My relationship of food has undergone what can best be described as a paradigm shift. Raised on a meat and potatoes kind of diet in a mid-western family, I grew strong and quickly took on the look of my German-English heritage. It wasn't until I was well into my college swimming career at a Division 1 school that my calorie-binging lifestyle caught up to me.
I distinctly remember one swim meet that my parents attended up in Wisconsin. After my race, I found them seated in the bleachers and they asked, "When is your race?" I said, "I just swam it. I was in lane 6." My mom said, "No, that wasn't you..." To which my dad looked at me and said, "We didn't even recognize you, honey. You've gotten a lot bigger."
Being an athlete, I viewed food as fuel. Fuel that I needed enough of in order to train 5-7 hours a day for 6 days a week. It didn't matter the form (3 bowls of Lucky Charms, 4 bagels, 2 glasses of Dr. Pepper), it was all just calories and calories were energy, right? Well, as I soon realized, not all calories are the same.
In my sophomore year, I started to feel strange heart palpitations, had trouble catching my breath, and felt dizzy after just climbing a flight of stairs. My coach had me see a cardiologist who said I had a "leaky valve
" in my heart causing some of the oxygenated blood to leak back into the left atrium instead of being pumped out to the rest of my body via the aorta. I went to a holistic nutritionist who said that "heart murmurs" can be triggered by stimulants in our diet like caffeine, sugar, and the hormones and steroids in conventionally raised livestock, as well as stress and lack of sleep. I decided to make some changes. I cut out all caffeine, tried to lower my sugar intake (cutting out sodas killed two birds with one stone!) and stopped eating meat.
Shortly after changing my diet, my energy levels were more consistent, the heart palpitations less frequent, the dizziness had vanished. I payed attention to my sleep patterns and did little breathing exercises before I went to bed to calm down my nervous system. The calories that I thought were providing my body with the fuel I needed to perform well were actually doing the exact opposite. I started viewing food not as fuel, but as vital nutrients. I found the foods that made me feel good, were mostly plants (yes, that includes nuts, fruits, vegetables, and grains!).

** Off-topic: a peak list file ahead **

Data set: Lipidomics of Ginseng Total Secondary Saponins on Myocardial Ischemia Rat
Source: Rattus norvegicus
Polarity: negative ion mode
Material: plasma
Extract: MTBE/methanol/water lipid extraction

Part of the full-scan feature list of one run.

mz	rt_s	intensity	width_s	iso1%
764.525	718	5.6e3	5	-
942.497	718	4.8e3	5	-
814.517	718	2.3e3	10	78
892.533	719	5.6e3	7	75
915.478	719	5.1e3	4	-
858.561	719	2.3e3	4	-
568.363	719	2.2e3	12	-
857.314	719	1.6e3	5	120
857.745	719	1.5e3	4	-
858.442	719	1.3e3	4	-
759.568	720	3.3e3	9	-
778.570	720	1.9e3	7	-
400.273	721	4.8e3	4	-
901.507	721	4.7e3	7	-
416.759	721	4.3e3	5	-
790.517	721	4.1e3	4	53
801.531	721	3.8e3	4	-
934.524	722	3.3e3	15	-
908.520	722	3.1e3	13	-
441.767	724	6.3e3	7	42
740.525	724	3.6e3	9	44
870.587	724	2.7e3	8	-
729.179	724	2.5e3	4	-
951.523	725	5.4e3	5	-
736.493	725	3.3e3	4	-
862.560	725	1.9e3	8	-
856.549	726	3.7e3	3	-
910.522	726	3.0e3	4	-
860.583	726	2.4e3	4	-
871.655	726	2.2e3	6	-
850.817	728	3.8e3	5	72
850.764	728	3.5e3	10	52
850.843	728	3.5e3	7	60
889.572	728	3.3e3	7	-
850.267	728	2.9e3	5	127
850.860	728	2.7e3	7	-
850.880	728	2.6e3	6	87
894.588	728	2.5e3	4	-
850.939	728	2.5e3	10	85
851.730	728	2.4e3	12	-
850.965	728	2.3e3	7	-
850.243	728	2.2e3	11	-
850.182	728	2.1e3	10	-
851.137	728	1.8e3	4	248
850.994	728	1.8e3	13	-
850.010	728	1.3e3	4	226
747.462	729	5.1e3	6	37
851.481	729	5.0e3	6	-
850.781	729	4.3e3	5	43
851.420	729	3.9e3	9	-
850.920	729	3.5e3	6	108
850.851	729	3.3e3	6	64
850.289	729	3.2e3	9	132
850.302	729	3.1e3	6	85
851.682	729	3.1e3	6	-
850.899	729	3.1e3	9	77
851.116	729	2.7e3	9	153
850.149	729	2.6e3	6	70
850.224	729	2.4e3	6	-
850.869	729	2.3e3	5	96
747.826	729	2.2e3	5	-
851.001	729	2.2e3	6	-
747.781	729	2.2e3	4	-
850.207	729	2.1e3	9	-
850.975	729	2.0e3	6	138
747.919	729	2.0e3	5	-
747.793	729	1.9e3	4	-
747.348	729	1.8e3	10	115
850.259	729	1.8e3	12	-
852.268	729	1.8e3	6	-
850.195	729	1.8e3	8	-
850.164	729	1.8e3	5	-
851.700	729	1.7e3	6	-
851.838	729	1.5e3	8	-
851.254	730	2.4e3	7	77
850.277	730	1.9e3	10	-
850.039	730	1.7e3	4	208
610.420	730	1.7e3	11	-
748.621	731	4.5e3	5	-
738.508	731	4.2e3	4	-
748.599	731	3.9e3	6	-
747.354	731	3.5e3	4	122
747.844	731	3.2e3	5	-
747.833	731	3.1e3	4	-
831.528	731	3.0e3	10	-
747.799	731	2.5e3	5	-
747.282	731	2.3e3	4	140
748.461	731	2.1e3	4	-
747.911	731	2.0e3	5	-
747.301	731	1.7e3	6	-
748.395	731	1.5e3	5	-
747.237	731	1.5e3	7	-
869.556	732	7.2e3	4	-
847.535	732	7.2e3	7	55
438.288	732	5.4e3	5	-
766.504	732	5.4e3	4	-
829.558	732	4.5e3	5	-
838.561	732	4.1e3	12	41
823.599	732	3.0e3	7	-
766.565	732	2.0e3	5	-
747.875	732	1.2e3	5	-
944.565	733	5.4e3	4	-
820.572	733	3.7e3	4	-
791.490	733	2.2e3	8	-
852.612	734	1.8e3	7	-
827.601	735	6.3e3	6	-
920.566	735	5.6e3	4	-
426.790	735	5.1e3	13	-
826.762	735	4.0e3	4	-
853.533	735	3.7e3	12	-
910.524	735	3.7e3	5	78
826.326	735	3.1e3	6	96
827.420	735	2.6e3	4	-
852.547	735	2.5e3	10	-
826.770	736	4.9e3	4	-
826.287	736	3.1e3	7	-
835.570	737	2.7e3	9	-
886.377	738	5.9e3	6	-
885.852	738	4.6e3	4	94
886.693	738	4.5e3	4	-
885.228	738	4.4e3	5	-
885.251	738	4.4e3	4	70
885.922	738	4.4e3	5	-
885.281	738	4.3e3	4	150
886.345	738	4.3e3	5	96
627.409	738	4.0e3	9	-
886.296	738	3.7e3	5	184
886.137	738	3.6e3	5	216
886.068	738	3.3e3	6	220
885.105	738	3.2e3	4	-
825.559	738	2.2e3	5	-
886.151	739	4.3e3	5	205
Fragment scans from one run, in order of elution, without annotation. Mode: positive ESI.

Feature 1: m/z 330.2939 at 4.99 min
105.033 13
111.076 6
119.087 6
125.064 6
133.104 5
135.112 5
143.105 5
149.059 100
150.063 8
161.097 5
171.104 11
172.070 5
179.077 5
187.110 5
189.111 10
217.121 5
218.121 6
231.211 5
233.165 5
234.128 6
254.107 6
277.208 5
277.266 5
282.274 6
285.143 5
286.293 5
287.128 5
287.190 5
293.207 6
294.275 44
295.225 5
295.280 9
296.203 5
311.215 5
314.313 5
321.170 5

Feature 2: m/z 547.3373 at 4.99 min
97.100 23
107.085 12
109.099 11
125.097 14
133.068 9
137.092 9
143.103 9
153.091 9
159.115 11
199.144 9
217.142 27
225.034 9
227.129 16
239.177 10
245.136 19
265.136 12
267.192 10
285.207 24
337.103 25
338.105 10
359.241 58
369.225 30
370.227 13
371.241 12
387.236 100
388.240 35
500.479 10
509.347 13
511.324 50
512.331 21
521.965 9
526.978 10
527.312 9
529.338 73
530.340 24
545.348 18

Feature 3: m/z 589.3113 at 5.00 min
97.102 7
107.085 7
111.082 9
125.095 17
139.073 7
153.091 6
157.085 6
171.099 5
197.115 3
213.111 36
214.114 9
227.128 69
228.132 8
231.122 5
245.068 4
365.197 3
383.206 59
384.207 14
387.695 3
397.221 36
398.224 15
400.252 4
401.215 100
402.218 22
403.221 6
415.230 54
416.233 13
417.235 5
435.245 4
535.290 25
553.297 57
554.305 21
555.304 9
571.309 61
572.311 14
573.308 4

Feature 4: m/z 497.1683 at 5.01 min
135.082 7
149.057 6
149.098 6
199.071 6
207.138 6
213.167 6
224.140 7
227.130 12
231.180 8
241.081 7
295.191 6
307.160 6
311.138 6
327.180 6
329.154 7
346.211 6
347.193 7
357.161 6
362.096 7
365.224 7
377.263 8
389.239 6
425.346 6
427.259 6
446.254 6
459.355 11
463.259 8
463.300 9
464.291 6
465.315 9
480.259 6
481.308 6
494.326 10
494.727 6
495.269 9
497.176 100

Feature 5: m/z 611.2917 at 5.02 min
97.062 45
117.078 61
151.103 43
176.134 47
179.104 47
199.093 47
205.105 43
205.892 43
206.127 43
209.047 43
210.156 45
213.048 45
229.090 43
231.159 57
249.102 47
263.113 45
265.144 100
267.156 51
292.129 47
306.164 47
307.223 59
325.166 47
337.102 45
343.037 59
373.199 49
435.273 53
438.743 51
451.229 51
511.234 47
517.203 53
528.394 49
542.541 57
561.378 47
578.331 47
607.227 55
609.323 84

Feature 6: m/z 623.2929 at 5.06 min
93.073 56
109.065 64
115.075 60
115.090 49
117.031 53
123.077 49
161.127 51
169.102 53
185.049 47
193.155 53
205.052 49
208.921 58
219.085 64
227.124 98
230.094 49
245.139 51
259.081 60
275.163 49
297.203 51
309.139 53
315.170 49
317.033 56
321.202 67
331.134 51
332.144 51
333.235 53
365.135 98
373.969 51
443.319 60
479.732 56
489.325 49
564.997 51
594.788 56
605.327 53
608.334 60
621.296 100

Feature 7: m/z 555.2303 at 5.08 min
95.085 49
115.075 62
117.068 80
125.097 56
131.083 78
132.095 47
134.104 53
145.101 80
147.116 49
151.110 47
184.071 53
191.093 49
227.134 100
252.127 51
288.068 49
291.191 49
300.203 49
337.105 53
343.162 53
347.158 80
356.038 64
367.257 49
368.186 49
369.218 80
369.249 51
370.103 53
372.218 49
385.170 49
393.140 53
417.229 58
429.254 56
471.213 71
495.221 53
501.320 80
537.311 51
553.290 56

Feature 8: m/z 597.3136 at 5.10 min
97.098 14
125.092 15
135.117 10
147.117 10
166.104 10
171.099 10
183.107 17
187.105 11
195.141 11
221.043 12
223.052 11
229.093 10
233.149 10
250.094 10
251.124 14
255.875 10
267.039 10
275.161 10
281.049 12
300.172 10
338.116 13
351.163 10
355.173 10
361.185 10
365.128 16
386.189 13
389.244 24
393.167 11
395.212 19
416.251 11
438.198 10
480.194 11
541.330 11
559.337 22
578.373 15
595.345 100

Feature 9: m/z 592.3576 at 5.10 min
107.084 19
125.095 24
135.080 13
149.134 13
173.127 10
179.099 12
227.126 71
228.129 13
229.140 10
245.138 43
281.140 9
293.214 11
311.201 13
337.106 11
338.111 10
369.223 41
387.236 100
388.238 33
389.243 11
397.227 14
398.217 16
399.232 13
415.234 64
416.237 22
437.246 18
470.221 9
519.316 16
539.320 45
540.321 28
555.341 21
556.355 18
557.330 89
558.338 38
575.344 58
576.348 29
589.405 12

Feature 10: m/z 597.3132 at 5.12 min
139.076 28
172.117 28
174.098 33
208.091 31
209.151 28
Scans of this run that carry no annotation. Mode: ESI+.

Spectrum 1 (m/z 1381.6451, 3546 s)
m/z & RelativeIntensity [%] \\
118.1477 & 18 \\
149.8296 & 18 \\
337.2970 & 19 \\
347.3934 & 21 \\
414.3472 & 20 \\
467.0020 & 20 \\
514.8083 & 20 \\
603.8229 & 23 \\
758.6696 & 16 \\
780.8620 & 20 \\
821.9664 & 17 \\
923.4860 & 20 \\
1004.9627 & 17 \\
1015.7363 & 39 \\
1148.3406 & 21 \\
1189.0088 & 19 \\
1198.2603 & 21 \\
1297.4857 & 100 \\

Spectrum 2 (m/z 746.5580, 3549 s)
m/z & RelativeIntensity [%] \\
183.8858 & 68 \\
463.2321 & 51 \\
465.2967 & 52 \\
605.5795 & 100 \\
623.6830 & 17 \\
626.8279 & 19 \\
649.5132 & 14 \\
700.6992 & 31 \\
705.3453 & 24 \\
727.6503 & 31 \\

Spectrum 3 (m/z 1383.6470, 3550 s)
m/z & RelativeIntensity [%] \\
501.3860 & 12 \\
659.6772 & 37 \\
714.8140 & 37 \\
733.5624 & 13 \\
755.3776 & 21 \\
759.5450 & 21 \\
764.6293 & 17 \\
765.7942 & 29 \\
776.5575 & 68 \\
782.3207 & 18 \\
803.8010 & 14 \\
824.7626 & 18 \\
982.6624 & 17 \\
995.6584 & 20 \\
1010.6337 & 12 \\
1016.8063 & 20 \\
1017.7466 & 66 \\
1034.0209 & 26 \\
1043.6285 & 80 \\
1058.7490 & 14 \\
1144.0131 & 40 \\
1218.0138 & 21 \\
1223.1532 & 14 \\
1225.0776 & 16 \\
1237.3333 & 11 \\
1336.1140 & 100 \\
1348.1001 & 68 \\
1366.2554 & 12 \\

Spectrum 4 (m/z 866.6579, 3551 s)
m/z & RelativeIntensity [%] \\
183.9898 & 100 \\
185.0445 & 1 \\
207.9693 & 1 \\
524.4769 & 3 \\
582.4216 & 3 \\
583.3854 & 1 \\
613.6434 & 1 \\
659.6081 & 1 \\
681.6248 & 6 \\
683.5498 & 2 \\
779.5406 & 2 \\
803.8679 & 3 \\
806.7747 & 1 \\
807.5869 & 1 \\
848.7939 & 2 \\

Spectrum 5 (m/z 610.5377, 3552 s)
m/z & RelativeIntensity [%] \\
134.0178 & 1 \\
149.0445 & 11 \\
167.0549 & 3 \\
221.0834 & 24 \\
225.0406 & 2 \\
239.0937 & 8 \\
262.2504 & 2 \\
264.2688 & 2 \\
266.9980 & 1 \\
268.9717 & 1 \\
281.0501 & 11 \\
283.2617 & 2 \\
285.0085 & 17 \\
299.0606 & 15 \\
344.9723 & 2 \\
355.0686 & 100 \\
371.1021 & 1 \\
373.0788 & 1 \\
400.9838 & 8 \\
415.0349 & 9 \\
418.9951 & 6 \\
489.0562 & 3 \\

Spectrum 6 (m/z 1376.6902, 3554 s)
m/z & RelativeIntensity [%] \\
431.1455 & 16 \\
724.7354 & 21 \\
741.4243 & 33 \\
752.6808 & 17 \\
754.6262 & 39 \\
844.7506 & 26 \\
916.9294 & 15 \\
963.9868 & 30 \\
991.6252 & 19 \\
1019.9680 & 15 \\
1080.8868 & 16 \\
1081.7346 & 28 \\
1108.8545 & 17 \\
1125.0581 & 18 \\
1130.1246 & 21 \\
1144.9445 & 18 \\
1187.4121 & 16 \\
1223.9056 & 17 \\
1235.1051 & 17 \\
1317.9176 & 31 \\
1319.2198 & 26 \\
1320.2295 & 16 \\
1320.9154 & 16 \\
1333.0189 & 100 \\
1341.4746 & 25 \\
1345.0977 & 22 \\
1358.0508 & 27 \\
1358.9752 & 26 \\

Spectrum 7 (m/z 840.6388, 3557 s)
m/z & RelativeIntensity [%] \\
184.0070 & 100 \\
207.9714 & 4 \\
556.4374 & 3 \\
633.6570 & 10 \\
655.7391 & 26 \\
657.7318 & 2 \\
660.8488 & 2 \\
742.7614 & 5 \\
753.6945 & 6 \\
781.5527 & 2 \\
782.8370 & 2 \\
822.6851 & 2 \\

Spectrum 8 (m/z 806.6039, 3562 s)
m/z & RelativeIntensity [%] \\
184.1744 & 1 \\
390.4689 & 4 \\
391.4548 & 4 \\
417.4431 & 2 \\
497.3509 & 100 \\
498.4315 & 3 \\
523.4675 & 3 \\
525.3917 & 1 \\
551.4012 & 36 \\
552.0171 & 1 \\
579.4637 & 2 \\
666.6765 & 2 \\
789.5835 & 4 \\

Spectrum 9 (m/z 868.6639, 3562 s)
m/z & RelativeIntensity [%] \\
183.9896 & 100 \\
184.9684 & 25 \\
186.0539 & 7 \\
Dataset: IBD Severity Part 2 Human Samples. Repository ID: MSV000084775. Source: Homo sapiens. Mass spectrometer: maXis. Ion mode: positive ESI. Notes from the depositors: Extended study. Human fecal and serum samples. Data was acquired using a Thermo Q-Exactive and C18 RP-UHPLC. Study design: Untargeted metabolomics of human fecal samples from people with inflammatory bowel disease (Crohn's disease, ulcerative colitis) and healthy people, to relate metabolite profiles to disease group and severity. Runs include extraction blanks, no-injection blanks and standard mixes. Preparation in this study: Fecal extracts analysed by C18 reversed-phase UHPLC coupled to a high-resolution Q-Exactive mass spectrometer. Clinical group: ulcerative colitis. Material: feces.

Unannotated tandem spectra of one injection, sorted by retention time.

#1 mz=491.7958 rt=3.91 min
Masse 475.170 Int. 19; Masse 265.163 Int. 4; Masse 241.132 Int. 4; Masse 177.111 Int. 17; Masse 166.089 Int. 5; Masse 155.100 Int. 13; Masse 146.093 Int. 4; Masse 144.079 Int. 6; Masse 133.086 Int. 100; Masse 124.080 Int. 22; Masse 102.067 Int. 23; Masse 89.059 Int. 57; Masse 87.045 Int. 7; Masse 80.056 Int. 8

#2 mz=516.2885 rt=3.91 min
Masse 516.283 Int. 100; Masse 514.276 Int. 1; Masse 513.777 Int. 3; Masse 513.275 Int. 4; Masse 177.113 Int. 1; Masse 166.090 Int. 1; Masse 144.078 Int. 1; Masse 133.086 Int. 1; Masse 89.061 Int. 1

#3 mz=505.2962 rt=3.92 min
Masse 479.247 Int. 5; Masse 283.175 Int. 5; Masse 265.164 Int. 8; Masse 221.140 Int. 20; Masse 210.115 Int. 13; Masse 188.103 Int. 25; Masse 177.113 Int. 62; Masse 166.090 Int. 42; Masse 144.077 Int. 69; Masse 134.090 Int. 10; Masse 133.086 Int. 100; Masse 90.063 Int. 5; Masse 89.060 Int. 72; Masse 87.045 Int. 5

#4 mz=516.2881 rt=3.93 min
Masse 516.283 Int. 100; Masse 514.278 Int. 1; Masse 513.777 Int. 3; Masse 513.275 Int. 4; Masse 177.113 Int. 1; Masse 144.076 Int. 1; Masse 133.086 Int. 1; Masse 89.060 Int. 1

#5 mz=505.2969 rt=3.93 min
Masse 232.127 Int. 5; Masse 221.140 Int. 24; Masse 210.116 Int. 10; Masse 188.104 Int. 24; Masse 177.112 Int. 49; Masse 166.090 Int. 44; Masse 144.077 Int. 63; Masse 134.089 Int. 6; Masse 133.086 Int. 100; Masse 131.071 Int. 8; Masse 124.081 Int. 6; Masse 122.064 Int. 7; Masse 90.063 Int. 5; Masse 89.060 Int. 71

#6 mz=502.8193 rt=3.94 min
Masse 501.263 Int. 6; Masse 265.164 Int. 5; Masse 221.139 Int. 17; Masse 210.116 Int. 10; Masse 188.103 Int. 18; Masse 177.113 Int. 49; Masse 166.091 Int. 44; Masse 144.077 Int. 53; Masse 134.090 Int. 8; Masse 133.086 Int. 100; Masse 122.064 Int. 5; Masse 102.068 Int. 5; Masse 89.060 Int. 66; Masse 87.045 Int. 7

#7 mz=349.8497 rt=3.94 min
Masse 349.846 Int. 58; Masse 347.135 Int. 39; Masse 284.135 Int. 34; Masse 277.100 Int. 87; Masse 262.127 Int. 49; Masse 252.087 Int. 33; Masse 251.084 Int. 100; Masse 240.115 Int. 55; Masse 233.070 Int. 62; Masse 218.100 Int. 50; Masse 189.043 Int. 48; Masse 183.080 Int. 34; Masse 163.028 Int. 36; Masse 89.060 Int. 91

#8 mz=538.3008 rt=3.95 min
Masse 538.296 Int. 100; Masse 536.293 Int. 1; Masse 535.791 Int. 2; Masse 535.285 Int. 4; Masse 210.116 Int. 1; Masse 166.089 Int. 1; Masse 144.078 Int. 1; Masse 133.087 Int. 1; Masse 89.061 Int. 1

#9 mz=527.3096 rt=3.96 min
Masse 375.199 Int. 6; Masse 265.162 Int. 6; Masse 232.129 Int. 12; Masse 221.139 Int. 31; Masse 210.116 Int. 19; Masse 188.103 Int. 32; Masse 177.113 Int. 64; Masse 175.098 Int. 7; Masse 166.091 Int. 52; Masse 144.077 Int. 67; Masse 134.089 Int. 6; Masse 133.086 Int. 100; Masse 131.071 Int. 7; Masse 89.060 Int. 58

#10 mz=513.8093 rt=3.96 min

As gardening is quickly turning into my favorite past time, the food I grow drastically reduces the amount of pesticides that I ingest and my carbon footprint from food transportation. I now view food choice as a way to live more deliberately. The movement that I see growing all around me toward homegrown, local, organic, sustainable food makes me realize that there is a disconnect with industrialized processed food and that people have decided to take back the reins. As our ever-increasing technological world has created cheap food, we see an increase in the health care costs. Food that we don't have to grow, prepare, preserve, cook, and clean up after allows us to eat more of it, which, in turn, can make us sick. To me, living deliberately means that I now spend more time with my food. I learned that it's healthier for myself and the planet.
One of my favorite things about Spring is when the lettuce is ready to be picked. In a small 4X4 raised garden bed
, I grow a variety of different greens, including: spinach, arugula, mustard greens, mesclun lettuce, and buttercrunch lettuce. To be able to pick a fresh nutritious salad from my backyard that beats the pants off of any iceberg lettuce salad I can get at a restaurant fills me with great pride. I add a simple dressing of red wine vinegar, olive oil, salt/pepper, and chopped herbs (of whatever may be sprouting) and Voila! a simple, healthy, and delicious salad. Sometimes, if I'm feeling fancy, I'll pick some chive or nasturtium flowers to add a little spicy kick!